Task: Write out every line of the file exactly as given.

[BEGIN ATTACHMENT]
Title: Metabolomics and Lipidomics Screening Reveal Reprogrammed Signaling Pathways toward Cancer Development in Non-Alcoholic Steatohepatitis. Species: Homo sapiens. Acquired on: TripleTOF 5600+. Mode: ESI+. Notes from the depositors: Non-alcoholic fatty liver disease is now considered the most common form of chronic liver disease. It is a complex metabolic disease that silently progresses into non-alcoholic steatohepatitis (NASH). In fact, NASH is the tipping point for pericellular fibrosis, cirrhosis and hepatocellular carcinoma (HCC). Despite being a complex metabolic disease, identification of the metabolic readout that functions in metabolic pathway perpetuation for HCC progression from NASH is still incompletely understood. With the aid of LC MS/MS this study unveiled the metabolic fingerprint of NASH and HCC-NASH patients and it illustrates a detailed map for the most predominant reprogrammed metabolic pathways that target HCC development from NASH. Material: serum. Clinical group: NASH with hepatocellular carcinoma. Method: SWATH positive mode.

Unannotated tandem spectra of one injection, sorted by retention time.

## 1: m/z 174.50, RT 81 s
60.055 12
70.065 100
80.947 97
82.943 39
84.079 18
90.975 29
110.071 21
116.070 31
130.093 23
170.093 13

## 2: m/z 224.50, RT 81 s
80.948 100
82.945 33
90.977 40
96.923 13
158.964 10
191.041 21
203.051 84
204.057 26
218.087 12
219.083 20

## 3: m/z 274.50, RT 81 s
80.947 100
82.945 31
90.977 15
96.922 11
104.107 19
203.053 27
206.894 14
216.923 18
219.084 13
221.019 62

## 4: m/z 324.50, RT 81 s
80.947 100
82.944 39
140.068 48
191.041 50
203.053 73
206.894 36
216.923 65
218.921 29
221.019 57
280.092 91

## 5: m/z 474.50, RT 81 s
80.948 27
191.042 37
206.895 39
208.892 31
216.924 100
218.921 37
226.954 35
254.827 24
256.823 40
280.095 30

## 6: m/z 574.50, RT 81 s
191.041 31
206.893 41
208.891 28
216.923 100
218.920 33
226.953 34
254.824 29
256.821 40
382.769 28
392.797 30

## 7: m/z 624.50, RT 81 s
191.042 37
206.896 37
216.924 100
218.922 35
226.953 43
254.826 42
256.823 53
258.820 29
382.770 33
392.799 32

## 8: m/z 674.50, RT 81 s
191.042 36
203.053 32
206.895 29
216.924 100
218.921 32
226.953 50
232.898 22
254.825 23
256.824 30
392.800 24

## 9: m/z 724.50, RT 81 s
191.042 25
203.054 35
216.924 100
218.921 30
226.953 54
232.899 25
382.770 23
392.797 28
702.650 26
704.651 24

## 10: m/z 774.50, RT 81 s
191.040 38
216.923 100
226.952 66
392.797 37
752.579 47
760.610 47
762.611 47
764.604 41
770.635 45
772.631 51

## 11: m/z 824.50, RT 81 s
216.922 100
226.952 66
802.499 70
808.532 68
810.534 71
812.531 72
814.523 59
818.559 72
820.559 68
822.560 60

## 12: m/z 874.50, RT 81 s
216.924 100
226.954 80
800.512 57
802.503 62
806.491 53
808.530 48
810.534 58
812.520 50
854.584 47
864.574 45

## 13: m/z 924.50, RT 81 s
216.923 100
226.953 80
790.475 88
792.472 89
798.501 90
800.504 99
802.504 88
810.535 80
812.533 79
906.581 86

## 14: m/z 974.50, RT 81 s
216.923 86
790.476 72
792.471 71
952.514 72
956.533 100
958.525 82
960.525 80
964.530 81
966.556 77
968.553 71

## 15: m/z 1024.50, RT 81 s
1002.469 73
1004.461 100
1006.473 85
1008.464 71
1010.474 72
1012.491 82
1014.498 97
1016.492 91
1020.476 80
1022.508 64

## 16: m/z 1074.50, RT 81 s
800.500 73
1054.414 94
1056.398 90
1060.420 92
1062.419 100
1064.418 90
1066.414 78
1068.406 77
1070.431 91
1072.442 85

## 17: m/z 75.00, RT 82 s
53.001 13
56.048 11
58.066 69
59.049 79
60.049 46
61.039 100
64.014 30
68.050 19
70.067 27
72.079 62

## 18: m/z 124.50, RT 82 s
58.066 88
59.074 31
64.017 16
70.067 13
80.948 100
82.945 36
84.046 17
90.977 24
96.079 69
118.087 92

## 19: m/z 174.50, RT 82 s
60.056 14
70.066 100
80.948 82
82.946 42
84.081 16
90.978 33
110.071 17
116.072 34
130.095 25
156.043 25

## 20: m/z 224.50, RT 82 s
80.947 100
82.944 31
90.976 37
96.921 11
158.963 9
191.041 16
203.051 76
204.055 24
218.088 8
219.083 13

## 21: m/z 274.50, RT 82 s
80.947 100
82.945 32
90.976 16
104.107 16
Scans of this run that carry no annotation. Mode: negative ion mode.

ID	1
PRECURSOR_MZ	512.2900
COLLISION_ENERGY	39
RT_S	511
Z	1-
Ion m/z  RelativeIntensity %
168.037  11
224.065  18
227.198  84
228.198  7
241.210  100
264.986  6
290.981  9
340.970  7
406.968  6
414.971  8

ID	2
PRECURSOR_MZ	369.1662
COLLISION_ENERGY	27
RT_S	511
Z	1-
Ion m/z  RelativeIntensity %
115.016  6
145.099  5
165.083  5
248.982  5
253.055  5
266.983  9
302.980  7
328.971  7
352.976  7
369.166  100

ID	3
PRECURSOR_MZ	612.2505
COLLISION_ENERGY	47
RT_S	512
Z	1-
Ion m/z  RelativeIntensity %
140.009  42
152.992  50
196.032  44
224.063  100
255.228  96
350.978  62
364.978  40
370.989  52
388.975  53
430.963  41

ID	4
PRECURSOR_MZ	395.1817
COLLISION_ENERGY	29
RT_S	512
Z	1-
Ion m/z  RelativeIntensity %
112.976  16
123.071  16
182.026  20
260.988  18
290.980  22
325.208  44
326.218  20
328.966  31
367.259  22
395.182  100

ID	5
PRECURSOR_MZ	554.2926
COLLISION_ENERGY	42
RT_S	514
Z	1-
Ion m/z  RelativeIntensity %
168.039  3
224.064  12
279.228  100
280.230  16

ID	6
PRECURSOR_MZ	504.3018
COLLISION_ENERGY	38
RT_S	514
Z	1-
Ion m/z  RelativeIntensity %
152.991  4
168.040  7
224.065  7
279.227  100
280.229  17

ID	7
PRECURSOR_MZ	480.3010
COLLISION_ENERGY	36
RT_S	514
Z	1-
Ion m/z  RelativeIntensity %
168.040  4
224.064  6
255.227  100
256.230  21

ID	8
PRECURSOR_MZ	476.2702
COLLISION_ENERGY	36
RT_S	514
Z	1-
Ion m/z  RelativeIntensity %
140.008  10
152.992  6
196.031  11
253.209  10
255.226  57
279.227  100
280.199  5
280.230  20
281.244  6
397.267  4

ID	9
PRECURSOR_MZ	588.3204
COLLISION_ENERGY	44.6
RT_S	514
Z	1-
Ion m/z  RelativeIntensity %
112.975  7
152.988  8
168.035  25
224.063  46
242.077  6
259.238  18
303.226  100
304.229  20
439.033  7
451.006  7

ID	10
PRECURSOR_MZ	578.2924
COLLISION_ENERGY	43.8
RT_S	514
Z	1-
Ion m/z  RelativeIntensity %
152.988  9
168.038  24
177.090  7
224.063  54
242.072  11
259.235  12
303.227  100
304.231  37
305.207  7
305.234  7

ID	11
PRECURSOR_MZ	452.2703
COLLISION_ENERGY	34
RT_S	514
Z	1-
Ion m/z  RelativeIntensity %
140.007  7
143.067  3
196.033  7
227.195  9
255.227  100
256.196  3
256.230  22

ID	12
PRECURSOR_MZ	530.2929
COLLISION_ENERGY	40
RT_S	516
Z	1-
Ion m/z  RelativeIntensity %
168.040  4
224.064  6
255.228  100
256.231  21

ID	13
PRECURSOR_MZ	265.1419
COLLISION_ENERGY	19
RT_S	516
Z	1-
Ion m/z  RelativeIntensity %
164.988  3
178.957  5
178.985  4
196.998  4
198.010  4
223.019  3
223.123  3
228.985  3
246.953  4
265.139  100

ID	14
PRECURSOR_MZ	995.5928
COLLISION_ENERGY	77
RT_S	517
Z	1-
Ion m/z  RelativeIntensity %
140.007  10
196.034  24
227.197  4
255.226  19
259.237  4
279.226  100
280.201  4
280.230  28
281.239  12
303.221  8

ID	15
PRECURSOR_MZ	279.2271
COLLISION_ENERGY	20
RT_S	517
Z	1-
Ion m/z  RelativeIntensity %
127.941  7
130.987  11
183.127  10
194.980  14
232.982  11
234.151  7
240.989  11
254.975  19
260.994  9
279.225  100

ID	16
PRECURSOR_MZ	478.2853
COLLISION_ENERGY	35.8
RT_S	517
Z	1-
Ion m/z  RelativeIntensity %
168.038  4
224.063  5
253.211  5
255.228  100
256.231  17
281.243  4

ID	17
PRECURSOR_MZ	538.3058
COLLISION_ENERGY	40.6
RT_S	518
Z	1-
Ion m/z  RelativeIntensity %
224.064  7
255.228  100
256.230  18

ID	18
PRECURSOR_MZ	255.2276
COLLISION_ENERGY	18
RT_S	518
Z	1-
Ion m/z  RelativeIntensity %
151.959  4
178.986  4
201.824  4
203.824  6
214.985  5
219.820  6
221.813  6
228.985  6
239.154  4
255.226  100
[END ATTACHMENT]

Title: Metabolomics and Lipidomics Screening Reveal Reprogrammed Signaling Pathways toward Cancer Development in Non-Alcoholic Steatohepatitis. Species: Homo sapiens. Acquired on: TripleTOF 5600+. Mode: ESI+. Notes from the depositors: Non-alcoholic fatty liver disease is now considered the most common form of chronic liver disease. It is a complex metabolic disease that silently progresses into non-alcoholic steatohepatitis (NASH). In fact, NASH is the tipping point for pericellular fibrosis, cirrhosis and hepatocellular carcinoma (HCC). Despite being a complex metabolic disease, identification of the metabolic readout that functions in metabolic pathway perpetuation for HCC progression from NASH is still incompletely understood. With the aid of LC MS/MS this study unveiled the metabolic fingerprint of NASH and HCC-NASH patients and it illustrates a detailed map for the most predominant reprogrammed metabolic pathways that target HCC development from NASH. Material: serum. Clinical group: NASH with hepatocellular carcinoma. Method: SWATH positive mode.

Unannotated tandem spectra of one injection, sorted by retention time.

## 1: m/z 174.50, RT 81 s
60.055 12
70.065 100
80.947 97
82.943 39
84.079 18
90.975 29
110.071 21
116.070 31
130.093 23
170.093 13

## 2: m/z 224.50, RT 81 s
80.948 100
82.945 33
90.977 40
96.923 13
158.964 10
191.041 21
203.051 84
204.057 26
218.087 12
219.083 20

## 3: m/z 274.50, RT 81 s
80.947 100
82.945 31
90.977 15
96.922 11
104.107 19
203.053 27
206.894 14
216.923 18
219.084 13
221.019 62

## 4: m/z 324.50, RT 81 s
80.947 100
82.944 39
140.068 48
191.041 50
203.053 73
206.894 36
216.923 65
218.921 29
221.019 57
280.092 91

## 5: m/z 474.50, RT 81 s
80.948 27
191.042 37
206.895 39
208.892 31
216.924 100
218.921 37
226.954 35
254.827 24
256.823 40
280.095 30

## 6: m/z 574.50, RT 81 s
191.041 31
206.893 41
208.891 28
216.923 100
218.920 33
226.953 34
254.824 29
256.821 40
382.769 28
392.797 30

## 7: m/z 624.50, RT 81 s
191.042 37
206.896 37
216.924 100
218.922 35
226.953 43
254.826 42
256.823 53
258.820 29
382.770 33
392.799 32

## 8: m/z 674.50, RT 81 s
191.042 36
203.053 32
206.895 29
216.924 100
218.921 32
226.953 50
232.898 22
254.825 23
256.824 30
392.800 24

## 9: m/z 724.50, RT 81 s
191.042 25
203.054 35
216.924 100
218.921 30
226.953 54
232.899 25
382.770 23
392.797 28
702.650 26
704.651 24

## 10: m/z 774.50, RT 81 s
191.040 38
216.923 100
226.952 66
392.797 37
752.579 47
760.610 47
762.611 47
764.604 41
770.635 45
772.631 51

## 11: m/z 824.50, RT 81 s
216.922 100
226.952 66
802.499 70
808.532 68
810.534 71
812.531 72
814.523 59
818.559 72
820.559 68
822.560 60

## 12: m/z 874.50, RT 81 s
216.924 100
226.954 80
800.512 57
802.503 62
806.491 53
808.530 48
810.534 58
812.520 50
854.584 47
864.574 45

## 13: m/z 924.50, RT 81 s
216.923 100
226.953 80
790.475 88
792.472 89
798.501 90
800.504 99
802.504 88
810.535 80
812.533 79
906.581 86

## 14: m/z 974.50, RT 81 s
216.923 86
790.476 72
792.471 71
952.514 72
956.533 100
958.525 82
960.525 80
964.530 81
966.556 77
968.553 71

## 15: m/z 1024.50, RT 81 s
1002.469 73
1004.461 100
1006.473 85
1008.464 71
1010.474 72
1012.491 82
1014.498 97
1016.492 91
1020.476 80
1022.508 64

## 16: m/z 1074.50, RT 81 s
800.500 73
1054.414 94
1056.398 90
1060.420 92
1062.419 100
1064.418 90
1066.414 78
1068.406 77
1070.431 91
1072.442 85

## 17: m/z 75.00, RT 82 s
53.001 13
56.048 11
58.066 69
59.049 79
60.049 46
61.039 100
64.014 30
68.050 19
70.067 27
72.079 62

## 18: m/z 124.50, RT 82 s
58.066 88
59.074 31
64.017 16
70.067 13
80.948 100
82.945 36
84.046 17
90.977 24
96.079 69
118.087 92

## 19: m/z 174.50, RT 82 s
60.056 14
70.066 100
80.948 82
82.946 42
84.081 16
90.978 33
110.071 17
116.072 34
130.095 25
156.043 25

## 20: m/z 224.50, RT 82 s
80.947 100
82.944 31
90.976 37
96.921 11
158.963 9
191.041 16
203.051 76
204.055 24
218.088 8
219.083 13

## 21: m/z 274.50, RT 82 s
80.947 100
82.945 32
90.976 16
104.107 16
Scans of this run that carry no annotation. Mode: negative ion mode.

ID	1
PRECURSOR_MZ	512.2900
COLLISION_ENERGY	39
RT_S	511
Z	1-
Ion m/z  RelativeIntensity %
168.037  11
224.065  18
227.198  84
228.198  7
241.210  100
264.986  6
290.981  9
340.970  7
406.968  6
414.971  8

ID	2
PRECURSOR_MZ	369.1662
COLLISION_ENERGY	27
RT_S	511
Z	1-
Ion m/z  RelativeIntensity %
115.016  6
145.099  5
165.083  5
248.982  5
253.055  5
266.983  9
302.980  7
328.971  7
352.976  7
369.166  100

ID	3
PRECURSOR_MZ	612.2505
COLLISION_ENERGY	47
RT_S	512
Z	1-
Ion m/z  RelativeIntensity %
140.009  42
152.992  50
196.032  44
224.063  100
255.228  96
350.978  62
364.978  40
370.989  52
388.975  53
430.963  41

ID	4
PRECURSOR_MZ	395.1817
COLLISION_ENERGY	29
RT_S	512
Z	1-
Ion m/z  RelativeIntensity %
112.976  16
123.071  16
182.026  20
260.988  18
290.980  22
325.208  44
326.218  20
328.966  31
367.259  22
395.182  100

ID	5
PRECURSOR_MZ	554.2926
COLLISION_ENERGY	42
RT_S	514
Z	1-
Ion m/z  RelativeIntensity %
168.039  3
224.064  12
279.228  100
280.230  16

ID	6
PRECURSOR_MZ	504.3018
COLLISION_ENERGY	38
RT_S	514
Z	1-
Ion m/z  RelativeIntensity %
152.991  4
168.040  7
224.065  7
279.227  100
280.229  17

ID	7
PRECURSOR_MZ	480.3010
COLLISION_ENERGY	36
RT_S	514
Z	1-
Ion m/z  RelativeIntensity %
168.040  4
224.064  6
255.227  100
256.230  21

ID	8
PRECURSOR_MZ	476.2702
COLLISION_ENERGY	36
RT_S	514
Z	1-
Ion m/z  RelativeIntensity %
140.008  10
152.992  6
196.031  11
253.209  10
255.226  57
279.227  100
280.199  5
280.230  20
281.244  6
397.267  4

ID	9
PRECURSOR_MZ	588.3204
COLLISION_ENERGY	44.6
RT_S	514
Z	1-
Ion m/z  RelativeIntensity %
112.975  7
152.988  8
168.035  25
224.063  46
242.077  6
259.238  18
303.226  100
304.229  20
439.033  7
451.006  7

ID	10
PRECURSOR_MZ	578.2924
COLLISION_ENERGY	43.8
RT_S	514
Z	1-
Ion m/z  RelativeIntensity %
152.988  9
168.038  24
177.090  7
224.063  54
242.072  11
259.235  12
303.227  100
304.231  37
305.207  7
305.234  7

ID	11
PRECURSOR_MZ	452.2703
COLLISION_ENERGY	34
RT_S	514
Z	1-
Ion m/z  RelativeIntensity %
140.007  7
143.067  3
196.033  7
227.195  9
255.227  100
256.196  3
256.230  22

ID	12
PRECURSOR_MZ	530.2929
COLLISION_ENERGY	40
RT_S	516
Z	1-
Ion m/z  RelativeIntensity %
168.040  4
224.064  6
255.228  100
256.231  21

ID	13
PRECURSOR_MZ	265.1419
COLLISION_ENERGY	19
RT_S	516
Z	1-
Ion m/z  RelativeIntensity %
164.988  3
178.957  5
178.985  4
196.998  4
198.010  4
223.019  3
223.123  3
228.985  3
246.953  4
265.139  100

ID	14
PRECURSOR_MZ	995.5928
COLLISION_ENERGY	77
RT_S	517
Z	1-
Ion m/z  RelativeIntensity %
140.007  10
196.034  24
227.197  4
255.226  19
259.237  4
279.226  100
280.201  4
280.230  28
281.239  12
303.221  8

ID	15
PRECURSOR_MZ	279.2271
COLLISION_ENERGY	20
RT_S	517
Z	1-
Ion m/z  RelativeIntensity %
127.941  7
130.987  11
183.127  10
194.980  14
232.982  11
234.151  7
240.989  11
254.975  19
260.994  9
279.225  100

ID	16
PRECURSOR_MZ	478.2853
COLLISION_ENERGY	35.8
RT_S	517
Z	1-
Ion m/z  RelativeIntensity %
168.038  4
224.063  5
253.211  5
255.228  100
256.231  17
281.243  4

ID	17
PRECURSOR_MZ	538.3058
COLLISION_ENERGY	40.6
RT_S	518
Z	1-
Ion m/z  RelativeIntensity %
224.064  7
255.228  100
256.230  18

ID	18
PRECURSOR_MZ	255.2276
COLLISION_ENERGY	18
RT_S	518
Z	1-
Ion m/z  RelativeIntensity %
151.959  4
178.986  4
201.824  4
203.824  6
214.985  5
219.820  6
221.813  6
228.985  6
239.154  4
255.226  100